Committed to the core Featured

8:00pm EDT September 25, 2007

Gerry Proehl is a big believer in his organization’s core values. As president, CEO and director of Santarus Inc., however, Proehl says core values are meaningless if not practiced and passed on by the company’s leadership.

“The most important thing is not that you put these core values on a plaque or hang them on the wall, but that the senior management team actually believes in them and models them,” Proehl says. “If they’re not doing it and they’re just saying it, it’s not going to mean anything.”

When Proehl, who joined the San Diego-based pharmaceutical firm as a vice president in 1999, sat down with his management team in the early stages of the company’s growth, he helped develop and define a set of beliefs that is now incorporated into everything the company does. And while the leadership team at Santarus walks the talk, the fact that annual revenue nearly doubled from $26.5 million in 2005 to $49 million in 2006 has done its part in encouraging employees to buy in.

Proehl spoke with Smart Business about building collaboration and the importance of making good hires.

Q: How would you describe your leadership style?

I’ve hired some very experienced folks at the senior level, and I’ve tried to set up a team environment where we get good interaction and input, and we have open discussion, and then we make decisions. It isn’t a situation where there’s a unilateral decision-maker. People have to be able to openly share ideas, whether they’re similar ideas or whether they’re ideas in disagreement with what we’re talking about and feel comfortable that there’s no retribution if they disagree with the boss or other folks in management. We try to set up a situation where there is an open discussion among the senior team so they can raise issues, we address them and come to a decision that everybody then is supportive of.

Q: What are the dangers of being a unilateral leader?

It’s one of those things you might be able to get away with when you’re a small company because you’re knowledgeable about everything going on. The problem is that type of leadership style is very limiting if you want to really grow the company. There’s just no way to be knowledgeable enough in all areas that we’re involved with that you can make all the decisions yourself. That’s where your senior team can really play a major role.

Q: What is the danger of growing too fast?

The most important thing is being able to maintain the culture as you bring a lot of people in. We went through that at one point in 2004 when we scaled up our commercial organization. We brought in 250 people over a six-month period, and at the time, the company was only about 50 people.

You can very quickly lose control of your culture if you’re not careful. You have to make sure when you’re growing rapidly to continue to focus on really bringing in high-quality people who match the values system you’re looking for.It’s easy to get caught in a situation where you’re trying to hire so many people that you might ignore that and you bring people in because they’re warm bodies.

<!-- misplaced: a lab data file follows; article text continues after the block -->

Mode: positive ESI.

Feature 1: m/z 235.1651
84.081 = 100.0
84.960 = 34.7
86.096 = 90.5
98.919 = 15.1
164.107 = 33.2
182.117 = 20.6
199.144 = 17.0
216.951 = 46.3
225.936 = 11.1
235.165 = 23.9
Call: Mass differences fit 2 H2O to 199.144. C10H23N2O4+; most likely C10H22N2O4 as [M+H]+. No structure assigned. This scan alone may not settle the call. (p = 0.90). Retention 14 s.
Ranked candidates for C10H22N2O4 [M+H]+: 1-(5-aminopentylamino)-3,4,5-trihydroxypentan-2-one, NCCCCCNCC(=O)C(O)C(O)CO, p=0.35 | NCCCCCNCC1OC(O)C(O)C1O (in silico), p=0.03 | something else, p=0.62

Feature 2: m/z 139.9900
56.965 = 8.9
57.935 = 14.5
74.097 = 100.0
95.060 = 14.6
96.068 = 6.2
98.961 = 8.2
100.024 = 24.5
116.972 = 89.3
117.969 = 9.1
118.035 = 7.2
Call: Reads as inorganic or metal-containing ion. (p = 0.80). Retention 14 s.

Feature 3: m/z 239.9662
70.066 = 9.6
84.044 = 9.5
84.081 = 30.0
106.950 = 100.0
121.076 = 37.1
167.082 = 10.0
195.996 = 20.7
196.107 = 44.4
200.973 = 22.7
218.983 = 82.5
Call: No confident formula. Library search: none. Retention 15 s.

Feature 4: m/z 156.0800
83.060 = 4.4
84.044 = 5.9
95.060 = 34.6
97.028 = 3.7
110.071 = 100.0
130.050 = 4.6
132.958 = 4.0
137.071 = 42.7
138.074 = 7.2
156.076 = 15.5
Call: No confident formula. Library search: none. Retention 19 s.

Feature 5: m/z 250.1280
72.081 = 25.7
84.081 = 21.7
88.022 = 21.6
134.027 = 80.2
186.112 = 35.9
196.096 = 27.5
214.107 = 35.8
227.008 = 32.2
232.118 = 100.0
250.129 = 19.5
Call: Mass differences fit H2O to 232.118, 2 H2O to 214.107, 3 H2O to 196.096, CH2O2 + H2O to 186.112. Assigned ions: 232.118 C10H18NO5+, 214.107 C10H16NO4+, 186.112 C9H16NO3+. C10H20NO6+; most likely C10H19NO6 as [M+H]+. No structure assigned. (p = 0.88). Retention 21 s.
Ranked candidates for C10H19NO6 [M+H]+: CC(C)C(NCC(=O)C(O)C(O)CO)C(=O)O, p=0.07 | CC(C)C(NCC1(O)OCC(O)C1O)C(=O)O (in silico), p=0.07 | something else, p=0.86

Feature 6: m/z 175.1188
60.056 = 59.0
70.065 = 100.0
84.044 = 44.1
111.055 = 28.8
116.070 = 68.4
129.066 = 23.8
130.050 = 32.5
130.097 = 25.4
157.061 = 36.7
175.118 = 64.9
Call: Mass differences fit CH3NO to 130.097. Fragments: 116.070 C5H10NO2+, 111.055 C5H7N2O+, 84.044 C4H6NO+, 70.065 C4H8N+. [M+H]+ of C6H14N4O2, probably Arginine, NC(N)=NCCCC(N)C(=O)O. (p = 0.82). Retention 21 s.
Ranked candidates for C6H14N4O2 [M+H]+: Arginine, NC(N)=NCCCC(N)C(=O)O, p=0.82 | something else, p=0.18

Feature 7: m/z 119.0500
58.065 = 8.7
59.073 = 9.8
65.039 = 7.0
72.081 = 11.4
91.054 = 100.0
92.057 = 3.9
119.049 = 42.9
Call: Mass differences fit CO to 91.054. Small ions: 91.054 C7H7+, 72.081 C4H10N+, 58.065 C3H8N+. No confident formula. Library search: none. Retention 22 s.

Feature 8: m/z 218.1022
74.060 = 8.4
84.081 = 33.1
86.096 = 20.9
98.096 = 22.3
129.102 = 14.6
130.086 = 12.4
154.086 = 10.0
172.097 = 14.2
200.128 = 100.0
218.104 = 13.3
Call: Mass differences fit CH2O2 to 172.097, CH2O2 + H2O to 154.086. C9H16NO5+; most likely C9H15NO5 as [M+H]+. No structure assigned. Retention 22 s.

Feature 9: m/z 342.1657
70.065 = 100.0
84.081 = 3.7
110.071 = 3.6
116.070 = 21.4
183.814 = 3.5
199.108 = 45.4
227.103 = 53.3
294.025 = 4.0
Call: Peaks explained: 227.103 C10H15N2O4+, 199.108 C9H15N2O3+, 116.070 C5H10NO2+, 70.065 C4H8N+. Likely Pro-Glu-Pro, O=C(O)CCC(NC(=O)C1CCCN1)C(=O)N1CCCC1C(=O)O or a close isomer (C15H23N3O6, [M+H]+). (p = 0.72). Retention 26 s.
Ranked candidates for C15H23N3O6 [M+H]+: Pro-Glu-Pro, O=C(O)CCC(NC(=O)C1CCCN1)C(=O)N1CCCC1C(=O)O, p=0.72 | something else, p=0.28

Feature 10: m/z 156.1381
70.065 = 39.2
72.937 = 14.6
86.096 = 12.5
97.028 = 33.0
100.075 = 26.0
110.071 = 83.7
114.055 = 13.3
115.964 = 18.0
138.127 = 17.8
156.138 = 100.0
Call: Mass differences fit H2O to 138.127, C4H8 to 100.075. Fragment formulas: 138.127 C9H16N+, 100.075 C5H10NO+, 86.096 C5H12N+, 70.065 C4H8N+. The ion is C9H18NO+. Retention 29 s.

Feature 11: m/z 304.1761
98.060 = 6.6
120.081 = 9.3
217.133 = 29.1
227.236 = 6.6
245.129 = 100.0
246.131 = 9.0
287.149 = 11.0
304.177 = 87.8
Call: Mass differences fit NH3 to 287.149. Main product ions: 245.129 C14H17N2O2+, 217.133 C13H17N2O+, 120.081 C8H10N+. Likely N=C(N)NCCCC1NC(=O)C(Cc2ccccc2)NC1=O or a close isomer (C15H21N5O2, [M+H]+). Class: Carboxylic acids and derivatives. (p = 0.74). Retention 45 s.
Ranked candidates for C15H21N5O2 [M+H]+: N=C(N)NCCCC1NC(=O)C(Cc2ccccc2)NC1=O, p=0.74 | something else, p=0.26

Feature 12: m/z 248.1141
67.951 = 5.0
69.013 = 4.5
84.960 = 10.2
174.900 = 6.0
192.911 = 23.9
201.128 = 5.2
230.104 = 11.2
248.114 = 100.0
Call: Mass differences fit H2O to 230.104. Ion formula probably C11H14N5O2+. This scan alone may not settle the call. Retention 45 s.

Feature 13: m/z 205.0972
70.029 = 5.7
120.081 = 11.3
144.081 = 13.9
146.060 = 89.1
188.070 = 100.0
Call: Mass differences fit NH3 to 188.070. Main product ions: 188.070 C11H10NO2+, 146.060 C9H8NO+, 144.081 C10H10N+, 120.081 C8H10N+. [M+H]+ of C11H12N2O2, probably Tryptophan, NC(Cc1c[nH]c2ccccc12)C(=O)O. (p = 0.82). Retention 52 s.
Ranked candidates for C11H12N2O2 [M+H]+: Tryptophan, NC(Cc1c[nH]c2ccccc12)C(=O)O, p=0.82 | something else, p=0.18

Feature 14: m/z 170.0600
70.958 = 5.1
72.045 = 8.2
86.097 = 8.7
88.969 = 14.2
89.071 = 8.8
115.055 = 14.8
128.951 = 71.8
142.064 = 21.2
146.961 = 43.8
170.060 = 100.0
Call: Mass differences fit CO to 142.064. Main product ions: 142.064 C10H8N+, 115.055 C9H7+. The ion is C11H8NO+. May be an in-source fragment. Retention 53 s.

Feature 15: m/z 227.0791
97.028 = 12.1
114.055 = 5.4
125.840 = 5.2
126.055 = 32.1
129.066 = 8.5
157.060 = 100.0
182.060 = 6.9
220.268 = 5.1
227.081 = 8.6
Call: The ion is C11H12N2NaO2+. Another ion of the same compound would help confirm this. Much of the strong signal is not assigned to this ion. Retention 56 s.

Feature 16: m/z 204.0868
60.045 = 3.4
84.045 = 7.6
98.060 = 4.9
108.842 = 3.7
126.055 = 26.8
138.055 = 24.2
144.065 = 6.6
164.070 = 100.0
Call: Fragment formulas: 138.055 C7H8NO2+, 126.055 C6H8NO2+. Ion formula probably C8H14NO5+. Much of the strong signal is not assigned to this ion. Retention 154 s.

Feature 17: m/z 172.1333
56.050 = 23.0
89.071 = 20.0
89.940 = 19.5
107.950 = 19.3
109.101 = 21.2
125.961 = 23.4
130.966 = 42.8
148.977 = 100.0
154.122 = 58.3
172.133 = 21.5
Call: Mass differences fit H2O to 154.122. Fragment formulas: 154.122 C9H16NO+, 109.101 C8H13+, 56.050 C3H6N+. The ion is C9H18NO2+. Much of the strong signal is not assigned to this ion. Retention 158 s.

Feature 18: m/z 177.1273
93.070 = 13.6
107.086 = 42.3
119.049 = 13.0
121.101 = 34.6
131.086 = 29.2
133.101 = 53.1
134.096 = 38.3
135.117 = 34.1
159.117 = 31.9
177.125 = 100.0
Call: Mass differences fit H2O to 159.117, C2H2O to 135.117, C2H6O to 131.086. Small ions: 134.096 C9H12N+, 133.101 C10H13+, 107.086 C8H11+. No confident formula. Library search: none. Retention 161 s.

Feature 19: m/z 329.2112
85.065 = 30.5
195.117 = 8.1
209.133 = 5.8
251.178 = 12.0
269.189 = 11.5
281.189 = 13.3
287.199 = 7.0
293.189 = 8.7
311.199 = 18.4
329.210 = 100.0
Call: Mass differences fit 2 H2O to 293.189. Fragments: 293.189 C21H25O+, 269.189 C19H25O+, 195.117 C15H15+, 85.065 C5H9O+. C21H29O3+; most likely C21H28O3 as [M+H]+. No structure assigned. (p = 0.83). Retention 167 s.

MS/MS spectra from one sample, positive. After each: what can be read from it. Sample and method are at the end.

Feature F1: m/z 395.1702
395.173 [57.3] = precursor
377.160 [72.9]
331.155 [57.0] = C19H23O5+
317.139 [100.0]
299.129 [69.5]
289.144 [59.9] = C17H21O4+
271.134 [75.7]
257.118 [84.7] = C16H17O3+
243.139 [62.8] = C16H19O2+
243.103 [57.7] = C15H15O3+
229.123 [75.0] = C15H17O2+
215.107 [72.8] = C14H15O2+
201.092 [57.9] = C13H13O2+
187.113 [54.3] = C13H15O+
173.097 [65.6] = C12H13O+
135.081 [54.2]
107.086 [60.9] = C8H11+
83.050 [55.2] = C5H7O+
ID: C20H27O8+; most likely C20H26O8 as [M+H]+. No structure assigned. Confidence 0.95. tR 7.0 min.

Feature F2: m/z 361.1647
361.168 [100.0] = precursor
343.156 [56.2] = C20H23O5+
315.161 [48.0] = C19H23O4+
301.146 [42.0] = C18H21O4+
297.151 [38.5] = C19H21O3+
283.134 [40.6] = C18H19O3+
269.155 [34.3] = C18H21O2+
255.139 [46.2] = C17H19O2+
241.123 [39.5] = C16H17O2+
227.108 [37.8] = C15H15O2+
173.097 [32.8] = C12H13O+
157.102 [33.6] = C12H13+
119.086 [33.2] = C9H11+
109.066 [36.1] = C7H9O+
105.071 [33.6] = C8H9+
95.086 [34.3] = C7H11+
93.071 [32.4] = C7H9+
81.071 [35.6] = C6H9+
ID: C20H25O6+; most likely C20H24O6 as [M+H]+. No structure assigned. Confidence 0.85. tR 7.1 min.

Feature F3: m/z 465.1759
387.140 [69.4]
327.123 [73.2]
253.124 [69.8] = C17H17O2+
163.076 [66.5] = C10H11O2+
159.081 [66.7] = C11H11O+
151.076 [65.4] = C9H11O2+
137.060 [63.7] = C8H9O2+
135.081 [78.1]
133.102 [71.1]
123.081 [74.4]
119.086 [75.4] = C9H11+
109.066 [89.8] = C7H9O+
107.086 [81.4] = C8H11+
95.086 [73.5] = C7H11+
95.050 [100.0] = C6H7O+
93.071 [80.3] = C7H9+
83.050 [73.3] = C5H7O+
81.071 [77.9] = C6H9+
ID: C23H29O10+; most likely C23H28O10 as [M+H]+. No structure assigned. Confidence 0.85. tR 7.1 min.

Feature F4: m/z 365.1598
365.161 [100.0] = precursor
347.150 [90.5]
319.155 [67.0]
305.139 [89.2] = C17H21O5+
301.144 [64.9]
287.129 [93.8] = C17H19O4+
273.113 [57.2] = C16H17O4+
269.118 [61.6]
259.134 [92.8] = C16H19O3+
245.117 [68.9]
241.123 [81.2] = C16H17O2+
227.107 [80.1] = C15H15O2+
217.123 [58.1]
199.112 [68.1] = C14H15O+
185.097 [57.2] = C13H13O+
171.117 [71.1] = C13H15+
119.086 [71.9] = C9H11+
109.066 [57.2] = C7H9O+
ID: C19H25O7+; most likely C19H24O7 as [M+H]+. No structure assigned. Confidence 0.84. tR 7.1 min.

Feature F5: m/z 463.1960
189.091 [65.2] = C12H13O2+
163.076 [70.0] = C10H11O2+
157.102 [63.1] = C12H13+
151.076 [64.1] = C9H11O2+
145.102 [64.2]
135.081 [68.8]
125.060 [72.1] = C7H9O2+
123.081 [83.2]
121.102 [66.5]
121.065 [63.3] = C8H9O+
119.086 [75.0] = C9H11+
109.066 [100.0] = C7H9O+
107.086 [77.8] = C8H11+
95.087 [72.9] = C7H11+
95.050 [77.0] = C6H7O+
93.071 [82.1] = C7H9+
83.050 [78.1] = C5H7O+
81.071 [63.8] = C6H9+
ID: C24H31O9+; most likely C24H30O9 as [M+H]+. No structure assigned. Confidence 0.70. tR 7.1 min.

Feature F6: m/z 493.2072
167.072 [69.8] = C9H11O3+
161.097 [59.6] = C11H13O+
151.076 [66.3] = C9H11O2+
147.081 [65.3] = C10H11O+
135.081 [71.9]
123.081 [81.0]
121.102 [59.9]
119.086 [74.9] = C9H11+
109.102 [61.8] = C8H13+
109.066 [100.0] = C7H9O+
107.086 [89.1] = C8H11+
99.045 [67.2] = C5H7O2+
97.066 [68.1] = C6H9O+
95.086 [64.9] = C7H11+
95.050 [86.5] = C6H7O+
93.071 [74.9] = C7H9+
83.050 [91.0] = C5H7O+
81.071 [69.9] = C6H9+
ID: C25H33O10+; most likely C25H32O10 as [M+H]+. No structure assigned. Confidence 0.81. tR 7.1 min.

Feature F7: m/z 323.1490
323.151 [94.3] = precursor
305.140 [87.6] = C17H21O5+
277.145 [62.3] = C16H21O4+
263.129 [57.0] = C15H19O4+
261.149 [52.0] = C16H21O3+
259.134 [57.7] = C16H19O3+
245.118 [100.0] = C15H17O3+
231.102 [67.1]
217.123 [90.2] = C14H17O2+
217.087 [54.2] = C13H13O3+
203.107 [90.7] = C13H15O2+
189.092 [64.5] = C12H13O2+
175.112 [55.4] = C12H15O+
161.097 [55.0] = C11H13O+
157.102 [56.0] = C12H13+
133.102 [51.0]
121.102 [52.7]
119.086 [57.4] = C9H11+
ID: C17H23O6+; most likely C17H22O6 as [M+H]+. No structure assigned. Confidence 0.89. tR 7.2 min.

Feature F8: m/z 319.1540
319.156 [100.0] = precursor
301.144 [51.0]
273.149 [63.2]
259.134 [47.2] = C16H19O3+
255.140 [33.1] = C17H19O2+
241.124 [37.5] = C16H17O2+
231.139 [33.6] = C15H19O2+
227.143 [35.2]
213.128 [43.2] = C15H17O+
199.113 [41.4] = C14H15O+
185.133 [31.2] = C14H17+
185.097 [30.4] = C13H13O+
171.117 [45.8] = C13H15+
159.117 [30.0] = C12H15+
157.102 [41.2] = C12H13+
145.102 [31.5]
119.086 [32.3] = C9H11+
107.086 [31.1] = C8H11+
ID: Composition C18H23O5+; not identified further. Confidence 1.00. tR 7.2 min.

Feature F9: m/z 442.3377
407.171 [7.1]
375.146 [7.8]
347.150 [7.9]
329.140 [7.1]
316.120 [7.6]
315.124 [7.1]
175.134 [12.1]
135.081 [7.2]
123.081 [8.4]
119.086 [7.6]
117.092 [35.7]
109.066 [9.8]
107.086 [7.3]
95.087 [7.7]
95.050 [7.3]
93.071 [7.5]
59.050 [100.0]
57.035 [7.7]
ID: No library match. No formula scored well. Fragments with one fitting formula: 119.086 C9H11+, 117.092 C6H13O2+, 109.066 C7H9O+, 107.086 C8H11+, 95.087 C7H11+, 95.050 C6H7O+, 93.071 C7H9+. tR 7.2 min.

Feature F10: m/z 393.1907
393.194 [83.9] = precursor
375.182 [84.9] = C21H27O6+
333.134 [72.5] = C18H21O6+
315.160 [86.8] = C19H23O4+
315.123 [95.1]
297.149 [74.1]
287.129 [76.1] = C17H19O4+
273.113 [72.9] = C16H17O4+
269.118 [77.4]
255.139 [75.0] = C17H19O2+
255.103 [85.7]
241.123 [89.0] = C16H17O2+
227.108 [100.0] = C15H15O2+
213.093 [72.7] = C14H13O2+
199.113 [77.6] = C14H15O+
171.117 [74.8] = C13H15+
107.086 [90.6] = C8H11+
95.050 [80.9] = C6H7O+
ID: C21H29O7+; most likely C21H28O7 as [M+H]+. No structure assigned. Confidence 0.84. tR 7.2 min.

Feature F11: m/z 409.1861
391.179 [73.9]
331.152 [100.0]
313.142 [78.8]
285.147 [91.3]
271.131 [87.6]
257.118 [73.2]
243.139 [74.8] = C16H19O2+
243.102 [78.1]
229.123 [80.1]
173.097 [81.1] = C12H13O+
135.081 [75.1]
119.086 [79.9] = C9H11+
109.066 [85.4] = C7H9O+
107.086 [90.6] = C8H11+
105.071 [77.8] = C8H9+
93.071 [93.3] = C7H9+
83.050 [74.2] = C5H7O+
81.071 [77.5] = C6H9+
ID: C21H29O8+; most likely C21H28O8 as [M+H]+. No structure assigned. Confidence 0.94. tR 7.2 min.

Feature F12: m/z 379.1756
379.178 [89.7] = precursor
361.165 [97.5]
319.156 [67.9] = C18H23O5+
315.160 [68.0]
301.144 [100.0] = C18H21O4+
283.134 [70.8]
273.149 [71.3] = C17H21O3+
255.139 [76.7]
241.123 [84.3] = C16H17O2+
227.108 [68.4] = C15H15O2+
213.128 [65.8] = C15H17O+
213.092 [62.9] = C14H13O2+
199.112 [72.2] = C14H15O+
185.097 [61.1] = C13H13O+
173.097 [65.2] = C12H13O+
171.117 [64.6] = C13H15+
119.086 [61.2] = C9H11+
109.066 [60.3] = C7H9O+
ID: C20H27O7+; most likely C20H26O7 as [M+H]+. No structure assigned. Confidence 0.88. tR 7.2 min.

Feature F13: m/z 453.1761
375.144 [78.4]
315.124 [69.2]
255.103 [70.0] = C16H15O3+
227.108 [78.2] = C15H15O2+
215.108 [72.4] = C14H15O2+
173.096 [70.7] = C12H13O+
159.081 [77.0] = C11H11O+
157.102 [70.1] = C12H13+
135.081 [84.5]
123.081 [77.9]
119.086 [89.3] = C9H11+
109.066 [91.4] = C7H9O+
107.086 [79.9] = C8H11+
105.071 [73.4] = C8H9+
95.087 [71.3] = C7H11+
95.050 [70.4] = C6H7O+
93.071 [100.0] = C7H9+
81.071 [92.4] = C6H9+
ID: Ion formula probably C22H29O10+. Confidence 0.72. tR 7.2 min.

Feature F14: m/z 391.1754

Trying to make sure we’re really staying true to our culture and true to our values is part of the reason we go through a rigorous process of interviewing candidates.

Q: How would you describe your interviewing process?

We’ve established five core values that really define our organization: team-work, ownership, productivity, integrity and quality. When we’re interviewing, it’s something that we always try to find in new hires.

You can train people and develop skills they don’t have, but core values that people bring to an organization are hard to change. If their values system is not the same as the values system of the company, the likelihood is that they’re not going to fit long term. We spend a lot of time in the interview process not only looking at the skills, experience and knowledge people have, but really trying to figure out their core values and how they fit with our organization.

Q: How can a values system be identified during an interview?

We put people through a cross-functional interview process, where we’ll have people from all different departments interview somebody. If a candidate is a district sales manager, they might interview with somebody from finance, somebody from commercial and somebody from human resources.

In those interviews, each of those folks is going to be asking questions to really try to identify the candidate’s core values. The commercial interviewers are going to focus all about the skills and the experience. The people in finance or HR or manufacturing are more focused on, ‘How’s this person going to fit within the organization?’

By doing that, we get a good overview of whether everybody feels comfortable that the fit is going to be right with the organization.

HOW TO REACH: Santarus Inc., or (858) 314-5700